Stuck In Traffic, Part 2

In Work On Your Game [The Book]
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Continued from Part 1

I couldn’t just leave the car there, I thought. The car is a lemon, but I could at least give myself a chance to get lucky.

Maybe the engine has cooled off and it’ll start again.

Maybe I can get it fixed somewhere.

Shit, maybe the seller will answer the phone when I call him and he will make good and give me a better-performing car.

The college-off car did start, and I made it home by a little after midnight by going light on the gas pedal.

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I called the seller the next day and to my surprise, he answered. He was very cooperative when I told him about the wagon; he actually sounded experienced in having buyers call and report issues with cars. I gave him the address where the car was parked at and he had it towed away. He told me to meet him at the title spot later that day and he’d give me a different car.

Lucky me.

The white Chevrolet’s passenger side door didn’t work, but the engine worked just fine. I kept that car for a whole year.

[I took a girl out once in that Chevy and had pulled up to her house at the end of the night. I looked at her and she kept looking at me. I thought maybe she was exacting a kiss, but I wasn’t feeling like a kiss. Turned out she needed me to let her out of the driver side door.]

Finally with a working vehicle, I was about two weeks of budgeting away from being able to join LA Fitness. LA Fitness offered a two-week trial membership on their website though, so I printed the pass and drove to the gym. I could get started on shaking the rust from my game.

Gym salespeople don’t like free pass holders. This I would later learn in earnest when working at Bally.

LA Fitness’ pass fine print requires the pass holder to take a tour of the gym and be pitched on buying a membership. I took the tour and passed on the membership pitch of the not-good sales guy, but as the salesperson prepared my temporary membership, the manager of the gym came in and informed me that my two-week pass included everything except use of the basketball court.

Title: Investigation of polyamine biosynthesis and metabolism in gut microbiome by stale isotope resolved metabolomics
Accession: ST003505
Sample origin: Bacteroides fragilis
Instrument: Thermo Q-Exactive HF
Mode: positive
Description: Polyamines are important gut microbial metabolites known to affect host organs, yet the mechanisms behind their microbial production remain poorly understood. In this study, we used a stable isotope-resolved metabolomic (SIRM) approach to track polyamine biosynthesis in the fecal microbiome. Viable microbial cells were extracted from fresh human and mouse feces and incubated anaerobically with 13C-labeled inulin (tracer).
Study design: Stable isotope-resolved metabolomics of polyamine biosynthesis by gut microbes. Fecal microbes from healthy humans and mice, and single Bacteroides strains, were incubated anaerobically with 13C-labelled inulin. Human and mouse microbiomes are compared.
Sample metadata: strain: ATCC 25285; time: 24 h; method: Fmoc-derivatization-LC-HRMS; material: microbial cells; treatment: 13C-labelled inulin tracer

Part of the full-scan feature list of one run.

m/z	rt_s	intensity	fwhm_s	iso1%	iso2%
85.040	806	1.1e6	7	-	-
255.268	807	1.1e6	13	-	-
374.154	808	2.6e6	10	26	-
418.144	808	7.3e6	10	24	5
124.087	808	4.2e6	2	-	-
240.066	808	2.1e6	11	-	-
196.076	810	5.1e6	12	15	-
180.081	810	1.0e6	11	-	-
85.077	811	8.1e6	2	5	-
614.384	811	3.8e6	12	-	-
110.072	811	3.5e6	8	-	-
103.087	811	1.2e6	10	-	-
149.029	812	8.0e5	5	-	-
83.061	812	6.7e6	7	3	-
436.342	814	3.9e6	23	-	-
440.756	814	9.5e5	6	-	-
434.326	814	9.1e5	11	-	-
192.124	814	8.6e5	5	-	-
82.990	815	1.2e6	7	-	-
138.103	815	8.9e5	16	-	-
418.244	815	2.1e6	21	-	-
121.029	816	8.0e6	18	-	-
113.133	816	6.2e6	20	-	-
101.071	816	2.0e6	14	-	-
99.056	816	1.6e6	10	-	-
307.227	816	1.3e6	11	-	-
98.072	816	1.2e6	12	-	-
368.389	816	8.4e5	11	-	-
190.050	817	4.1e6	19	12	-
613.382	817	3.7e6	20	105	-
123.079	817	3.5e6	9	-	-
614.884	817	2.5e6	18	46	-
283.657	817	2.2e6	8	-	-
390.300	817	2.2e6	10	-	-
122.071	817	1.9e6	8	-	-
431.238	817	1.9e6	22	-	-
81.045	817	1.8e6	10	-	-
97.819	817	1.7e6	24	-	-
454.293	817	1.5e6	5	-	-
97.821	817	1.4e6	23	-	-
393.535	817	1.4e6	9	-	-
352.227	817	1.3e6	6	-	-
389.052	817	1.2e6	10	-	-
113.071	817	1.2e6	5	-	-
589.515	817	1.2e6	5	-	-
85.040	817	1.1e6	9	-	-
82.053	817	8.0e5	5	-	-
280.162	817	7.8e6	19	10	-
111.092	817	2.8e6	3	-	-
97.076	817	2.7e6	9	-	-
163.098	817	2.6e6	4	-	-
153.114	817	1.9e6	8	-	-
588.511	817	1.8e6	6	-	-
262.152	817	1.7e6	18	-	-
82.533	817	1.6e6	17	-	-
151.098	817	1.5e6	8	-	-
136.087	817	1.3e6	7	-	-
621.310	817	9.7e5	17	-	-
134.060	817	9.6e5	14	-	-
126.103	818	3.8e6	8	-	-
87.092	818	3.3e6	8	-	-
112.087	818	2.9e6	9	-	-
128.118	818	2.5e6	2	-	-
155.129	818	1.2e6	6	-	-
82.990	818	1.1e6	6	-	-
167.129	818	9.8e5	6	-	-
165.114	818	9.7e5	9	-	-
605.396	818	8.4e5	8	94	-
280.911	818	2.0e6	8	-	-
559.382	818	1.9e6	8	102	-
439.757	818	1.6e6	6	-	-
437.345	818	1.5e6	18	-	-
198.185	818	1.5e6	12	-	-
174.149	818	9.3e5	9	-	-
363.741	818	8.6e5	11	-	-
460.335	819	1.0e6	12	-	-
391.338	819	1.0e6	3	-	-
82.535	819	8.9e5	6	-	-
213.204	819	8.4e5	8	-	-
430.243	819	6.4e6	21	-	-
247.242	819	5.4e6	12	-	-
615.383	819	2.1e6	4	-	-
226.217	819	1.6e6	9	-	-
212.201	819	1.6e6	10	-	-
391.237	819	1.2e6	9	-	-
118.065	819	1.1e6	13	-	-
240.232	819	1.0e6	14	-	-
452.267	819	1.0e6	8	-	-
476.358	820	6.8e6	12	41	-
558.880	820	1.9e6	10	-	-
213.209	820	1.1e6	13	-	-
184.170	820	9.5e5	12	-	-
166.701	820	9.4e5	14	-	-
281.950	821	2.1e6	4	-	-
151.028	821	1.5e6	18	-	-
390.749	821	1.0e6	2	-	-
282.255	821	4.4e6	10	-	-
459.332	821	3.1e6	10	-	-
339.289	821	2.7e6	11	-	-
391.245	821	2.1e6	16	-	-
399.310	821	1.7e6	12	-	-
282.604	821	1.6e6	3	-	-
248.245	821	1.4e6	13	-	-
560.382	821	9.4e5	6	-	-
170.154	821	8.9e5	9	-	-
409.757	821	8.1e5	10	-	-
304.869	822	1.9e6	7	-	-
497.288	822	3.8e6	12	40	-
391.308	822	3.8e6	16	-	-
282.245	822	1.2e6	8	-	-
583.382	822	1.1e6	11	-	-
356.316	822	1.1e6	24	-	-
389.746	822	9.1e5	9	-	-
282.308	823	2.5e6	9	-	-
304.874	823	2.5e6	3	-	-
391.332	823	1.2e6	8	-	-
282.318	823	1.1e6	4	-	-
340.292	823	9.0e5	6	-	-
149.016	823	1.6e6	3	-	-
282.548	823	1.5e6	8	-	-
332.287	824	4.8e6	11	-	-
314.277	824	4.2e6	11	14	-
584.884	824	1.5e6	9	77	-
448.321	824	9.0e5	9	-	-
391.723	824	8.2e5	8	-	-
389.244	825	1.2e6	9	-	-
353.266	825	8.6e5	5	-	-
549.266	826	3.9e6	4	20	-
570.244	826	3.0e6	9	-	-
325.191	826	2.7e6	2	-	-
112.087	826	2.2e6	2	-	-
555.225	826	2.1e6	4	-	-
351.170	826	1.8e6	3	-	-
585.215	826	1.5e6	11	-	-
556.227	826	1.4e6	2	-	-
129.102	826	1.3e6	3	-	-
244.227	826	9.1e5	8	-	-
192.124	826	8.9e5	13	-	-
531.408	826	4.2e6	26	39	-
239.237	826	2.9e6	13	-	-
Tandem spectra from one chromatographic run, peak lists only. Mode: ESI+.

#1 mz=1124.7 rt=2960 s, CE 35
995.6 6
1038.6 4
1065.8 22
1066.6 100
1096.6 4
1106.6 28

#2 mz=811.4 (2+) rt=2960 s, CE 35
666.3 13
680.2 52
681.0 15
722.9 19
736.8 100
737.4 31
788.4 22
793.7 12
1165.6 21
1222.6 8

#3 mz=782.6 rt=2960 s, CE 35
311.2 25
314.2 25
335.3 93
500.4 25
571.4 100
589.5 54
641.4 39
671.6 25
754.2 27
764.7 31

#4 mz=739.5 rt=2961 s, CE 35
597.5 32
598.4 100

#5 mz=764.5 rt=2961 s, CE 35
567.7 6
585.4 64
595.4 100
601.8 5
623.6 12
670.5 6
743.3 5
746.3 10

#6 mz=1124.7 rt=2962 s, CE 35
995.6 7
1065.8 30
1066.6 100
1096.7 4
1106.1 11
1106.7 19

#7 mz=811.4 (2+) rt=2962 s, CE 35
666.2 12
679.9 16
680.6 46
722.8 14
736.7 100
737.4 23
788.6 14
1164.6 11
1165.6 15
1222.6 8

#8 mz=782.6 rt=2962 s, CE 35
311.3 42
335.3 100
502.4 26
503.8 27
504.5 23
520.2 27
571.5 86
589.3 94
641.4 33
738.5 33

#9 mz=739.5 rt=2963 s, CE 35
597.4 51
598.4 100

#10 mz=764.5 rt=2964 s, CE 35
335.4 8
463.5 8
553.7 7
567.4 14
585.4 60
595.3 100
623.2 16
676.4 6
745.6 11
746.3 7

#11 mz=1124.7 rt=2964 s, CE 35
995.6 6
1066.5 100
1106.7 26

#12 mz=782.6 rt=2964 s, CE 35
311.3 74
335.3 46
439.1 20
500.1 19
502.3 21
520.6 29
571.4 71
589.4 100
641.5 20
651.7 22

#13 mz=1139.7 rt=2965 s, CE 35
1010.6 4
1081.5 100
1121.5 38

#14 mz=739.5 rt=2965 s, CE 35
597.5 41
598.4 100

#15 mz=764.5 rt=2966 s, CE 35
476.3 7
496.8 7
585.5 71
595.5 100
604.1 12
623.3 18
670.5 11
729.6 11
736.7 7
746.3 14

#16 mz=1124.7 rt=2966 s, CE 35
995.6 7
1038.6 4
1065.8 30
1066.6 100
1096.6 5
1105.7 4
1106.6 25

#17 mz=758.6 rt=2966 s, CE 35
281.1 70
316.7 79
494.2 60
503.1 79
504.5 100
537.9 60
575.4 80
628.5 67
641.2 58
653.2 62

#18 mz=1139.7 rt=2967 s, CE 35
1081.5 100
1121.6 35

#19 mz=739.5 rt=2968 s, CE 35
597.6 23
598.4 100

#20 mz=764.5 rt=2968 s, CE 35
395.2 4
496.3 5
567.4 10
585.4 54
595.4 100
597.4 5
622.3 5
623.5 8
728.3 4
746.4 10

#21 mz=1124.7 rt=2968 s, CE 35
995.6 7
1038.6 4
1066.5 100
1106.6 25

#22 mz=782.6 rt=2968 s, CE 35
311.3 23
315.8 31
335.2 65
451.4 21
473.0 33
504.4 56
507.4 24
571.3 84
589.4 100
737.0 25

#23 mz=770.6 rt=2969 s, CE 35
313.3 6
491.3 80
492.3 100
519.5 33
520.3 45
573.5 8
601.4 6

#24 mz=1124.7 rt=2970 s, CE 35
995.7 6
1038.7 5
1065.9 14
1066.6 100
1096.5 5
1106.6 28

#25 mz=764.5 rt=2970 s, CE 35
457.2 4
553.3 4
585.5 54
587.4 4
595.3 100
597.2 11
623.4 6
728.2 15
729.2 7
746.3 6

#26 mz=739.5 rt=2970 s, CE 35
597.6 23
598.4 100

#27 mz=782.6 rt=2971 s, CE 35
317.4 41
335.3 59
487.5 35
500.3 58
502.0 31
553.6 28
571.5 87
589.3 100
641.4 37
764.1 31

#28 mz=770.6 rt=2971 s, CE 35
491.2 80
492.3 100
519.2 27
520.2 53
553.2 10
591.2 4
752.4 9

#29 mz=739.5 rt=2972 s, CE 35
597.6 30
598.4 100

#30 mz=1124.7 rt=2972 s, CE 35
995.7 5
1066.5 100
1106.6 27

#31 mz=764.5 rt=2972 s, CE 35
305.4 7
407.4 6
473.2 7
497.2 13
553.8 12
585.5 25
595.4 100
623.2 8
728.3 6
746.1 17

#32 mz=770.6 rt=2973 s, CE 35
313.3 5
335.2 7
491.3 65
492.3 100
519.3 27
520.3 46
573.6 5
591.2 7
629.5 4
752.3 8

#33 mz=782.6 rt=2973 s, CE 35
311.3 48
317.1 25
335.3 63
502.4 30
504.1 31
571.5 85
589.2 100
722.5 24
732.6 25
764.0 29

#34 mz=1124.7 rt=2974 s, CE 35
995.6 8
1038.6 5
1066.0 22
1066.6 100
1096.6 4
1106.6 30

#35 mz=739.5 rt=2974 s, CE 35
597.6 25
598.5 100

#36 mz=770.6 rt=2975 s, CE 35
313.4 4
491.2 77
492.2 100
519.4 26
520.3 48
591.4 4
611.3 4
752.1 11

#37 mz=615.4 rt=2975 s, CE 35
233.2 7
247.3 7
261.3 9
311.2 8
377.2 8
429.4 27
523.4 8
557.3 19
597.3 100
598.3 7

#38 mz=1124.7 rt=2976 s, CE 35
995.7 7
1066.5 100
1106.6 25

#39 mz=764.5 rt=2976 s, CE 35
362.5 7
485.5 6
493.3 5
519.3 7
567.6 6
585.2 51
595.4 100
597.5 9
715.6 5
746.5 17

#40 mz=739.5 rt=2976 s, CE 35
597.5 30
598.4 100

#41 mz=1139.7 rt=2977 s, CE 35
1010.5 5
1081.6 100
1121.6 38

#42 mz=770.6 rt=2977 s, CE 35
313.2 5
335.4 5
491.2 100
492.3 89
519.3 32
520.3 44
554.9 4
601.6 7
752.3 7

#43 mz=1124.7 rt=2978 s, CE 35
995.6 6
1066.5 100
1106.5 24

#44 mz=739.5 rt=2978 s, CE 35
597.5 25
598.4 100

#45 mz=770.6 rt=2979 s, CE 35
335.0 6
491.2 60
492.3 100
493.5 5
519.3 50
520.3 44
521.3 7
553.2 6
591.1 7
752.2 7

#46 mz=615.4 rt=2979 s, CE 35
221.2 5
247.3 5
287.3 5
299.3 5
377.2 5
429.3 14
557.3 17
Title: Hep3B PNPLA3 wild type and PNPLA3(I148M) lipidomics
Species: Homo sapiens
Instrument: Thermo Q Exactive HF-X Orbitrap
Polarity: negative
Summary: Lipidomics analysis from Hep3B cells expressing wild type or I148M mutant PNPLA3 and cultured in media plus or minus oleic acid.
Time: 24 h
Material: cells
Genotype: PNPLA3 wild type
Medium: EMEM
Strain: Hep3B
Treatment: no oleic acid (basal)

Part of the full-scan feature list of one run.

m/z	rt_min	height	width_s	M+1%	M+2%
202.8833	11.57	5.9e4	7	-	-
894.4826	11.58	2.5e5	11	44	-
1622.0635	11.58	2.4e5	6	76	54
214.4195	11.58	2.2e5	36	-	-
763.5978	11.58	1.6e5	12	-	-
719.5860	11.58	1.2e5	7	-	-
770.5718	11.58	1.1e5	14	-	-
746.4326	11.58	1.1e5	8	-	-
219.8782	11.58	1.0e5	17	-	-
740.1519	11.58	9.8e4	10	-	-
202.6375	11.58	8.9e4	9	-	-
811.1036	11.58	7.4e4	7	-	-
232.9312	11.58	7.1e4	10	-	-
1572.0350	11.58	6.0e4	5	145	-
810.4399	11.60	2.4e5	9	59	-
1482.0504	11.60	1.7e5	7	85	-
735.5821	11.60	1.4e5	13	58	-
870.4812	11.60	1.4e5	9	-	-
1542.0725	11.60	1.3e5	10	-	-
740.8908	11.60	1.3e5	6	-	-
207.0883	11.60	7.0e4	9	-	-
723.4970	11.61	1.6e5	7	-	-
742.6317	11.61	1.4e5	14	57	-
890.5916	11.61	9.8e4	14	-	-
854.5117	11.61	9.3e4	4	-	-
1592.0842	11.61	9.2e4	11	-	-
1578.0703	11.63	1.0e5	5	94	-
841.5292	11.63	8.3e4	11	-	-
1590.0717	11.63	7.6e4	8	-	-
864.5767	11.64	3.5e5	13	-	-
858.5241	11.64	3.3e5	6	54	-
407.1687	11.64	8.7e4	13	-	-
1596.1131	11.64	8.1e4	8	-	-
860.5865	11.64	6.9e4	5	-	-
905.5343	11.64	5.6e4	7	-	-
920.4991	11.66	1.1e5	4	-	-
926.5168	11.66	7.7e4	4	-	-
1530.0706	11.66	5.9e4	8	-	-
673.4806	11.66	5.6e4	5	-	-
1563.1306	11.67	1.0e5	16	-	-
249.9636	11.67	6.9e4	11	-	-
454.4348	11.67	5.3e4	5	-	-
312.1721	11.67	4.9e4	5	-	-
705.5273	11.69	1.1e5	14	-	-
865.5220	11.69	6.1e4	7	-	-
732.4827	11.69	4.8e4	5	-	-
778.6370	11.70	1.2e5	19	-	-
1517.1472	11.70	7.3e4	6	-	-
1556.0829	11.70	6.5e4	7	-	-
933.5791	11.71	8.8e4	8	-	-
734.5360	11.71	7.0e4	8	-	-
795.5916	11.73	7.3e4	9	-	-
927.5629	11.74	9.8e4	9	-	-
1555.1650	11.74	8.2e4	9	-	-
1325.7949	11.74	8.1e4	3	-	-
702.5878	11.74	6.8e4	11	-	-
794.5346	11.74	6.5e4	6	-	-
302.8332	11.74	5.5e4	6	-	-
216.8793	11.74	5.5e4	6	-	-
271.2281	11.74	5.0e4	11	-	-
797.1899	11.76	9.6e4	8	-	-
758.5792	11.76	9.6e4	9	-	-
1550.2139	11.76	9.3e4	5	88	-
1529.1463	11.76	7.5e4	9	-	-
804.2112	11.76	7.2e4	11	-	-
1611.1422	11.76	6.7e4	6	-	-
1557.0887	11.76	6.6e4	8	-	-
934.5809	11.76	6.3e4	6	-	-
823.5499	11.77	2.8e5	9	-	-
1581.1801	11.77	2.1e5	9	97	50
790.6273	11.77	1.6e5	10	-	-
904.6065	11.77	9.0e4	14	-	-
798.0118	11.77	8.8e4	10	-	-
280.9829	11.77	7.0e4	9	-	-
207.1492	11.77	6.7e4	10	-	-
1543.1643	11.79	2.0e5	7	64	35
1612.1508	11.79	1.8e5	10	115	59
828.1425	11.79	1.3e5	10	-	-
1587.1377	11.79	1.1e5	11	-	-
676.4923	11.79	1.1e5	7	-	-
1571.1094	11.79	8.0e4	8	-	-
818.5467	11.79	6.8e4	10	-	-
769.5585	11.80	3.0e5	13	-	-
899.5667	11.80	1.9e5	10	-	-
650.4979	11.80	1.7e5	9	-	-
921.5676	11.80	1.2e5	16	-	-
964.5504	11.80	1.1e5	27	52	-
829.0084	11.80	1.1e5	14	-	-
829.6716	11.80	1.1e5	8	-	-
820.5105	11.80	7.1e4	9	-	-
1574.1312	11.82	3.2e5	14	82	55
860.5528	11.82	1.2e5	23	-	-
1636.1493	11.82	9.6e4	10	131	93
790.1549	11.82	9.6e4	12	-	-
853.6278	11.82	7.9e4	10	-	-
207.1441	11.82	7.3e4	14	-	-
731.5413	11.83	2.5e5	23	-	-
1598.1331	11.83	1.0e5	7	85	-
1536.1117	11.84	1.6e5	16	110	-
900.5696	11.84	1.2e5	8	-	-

For insurance purposes, he explained.

I don’t think the manager, an Asian guy, really gave a damn about an insurance liability. I think he was just salty about being unable to flip my pass into a membership sale and wanted to make things as inconvenient as possible for me (my future gym managers were equally dick-ish to pass holders who refused to be sold on memberships).

I left the gym that day after a long argument with the manager. I called the district manager who had jurisdiction over that location and complained about the whole situation.

I came back to the same location a few days later with my same pass, prepared to work out on my body, minus the basketball court. The same dickhead manager from before saw me sitting with his salesperson and interrupted our conversation.

Because things had gone so poorly on my first visit, he said, how about we make good with an even better offer to join LA Fitness today?

The only thing different about this time was that I had more money in my account.

I joined LA Fitness.

Small problem that day: I had only packed my off-court workout sneakers, a pair of Bo Jacksons I’d purchased with my employee discount at Foot Locker.

That plus my rustiness would make for a bad combination on the basketball court, as I found myself in a heated battle with a baby-faced white boy in a pickup game that same day. I beat him, but it wasn’t as easy as it should have been for a player who was expecting to sign a professional basketball contract any day.

With my work schedule offering Tuesdays and Thursdays off, LA Fitness became my home away from home for the next six months.

I’d get there in the morning and practice alone on the basketball court. Then lift weights for an hour. Then upstairs to the cardio area, where I’d ride an exercise bike for an hour while reading a magazine. I’d walk across the street to the McDonald’s or Wendy’s for lunch, then sit at one of the gym’s juice bar tables until I saw the basketball court begin to fill up — it was around 5pm by this point. An evening of pickup games, then home to prepare for work the next day.

That was my life for six months.

This story didn’t make the book, but a lot of others did — read (or hear) about them all in Work On Your Game: Using The Pro Athlete Mindset To Dominate In Sports, Business and Life on February 22. Here are all the free bonuses you get for ordering before the release date.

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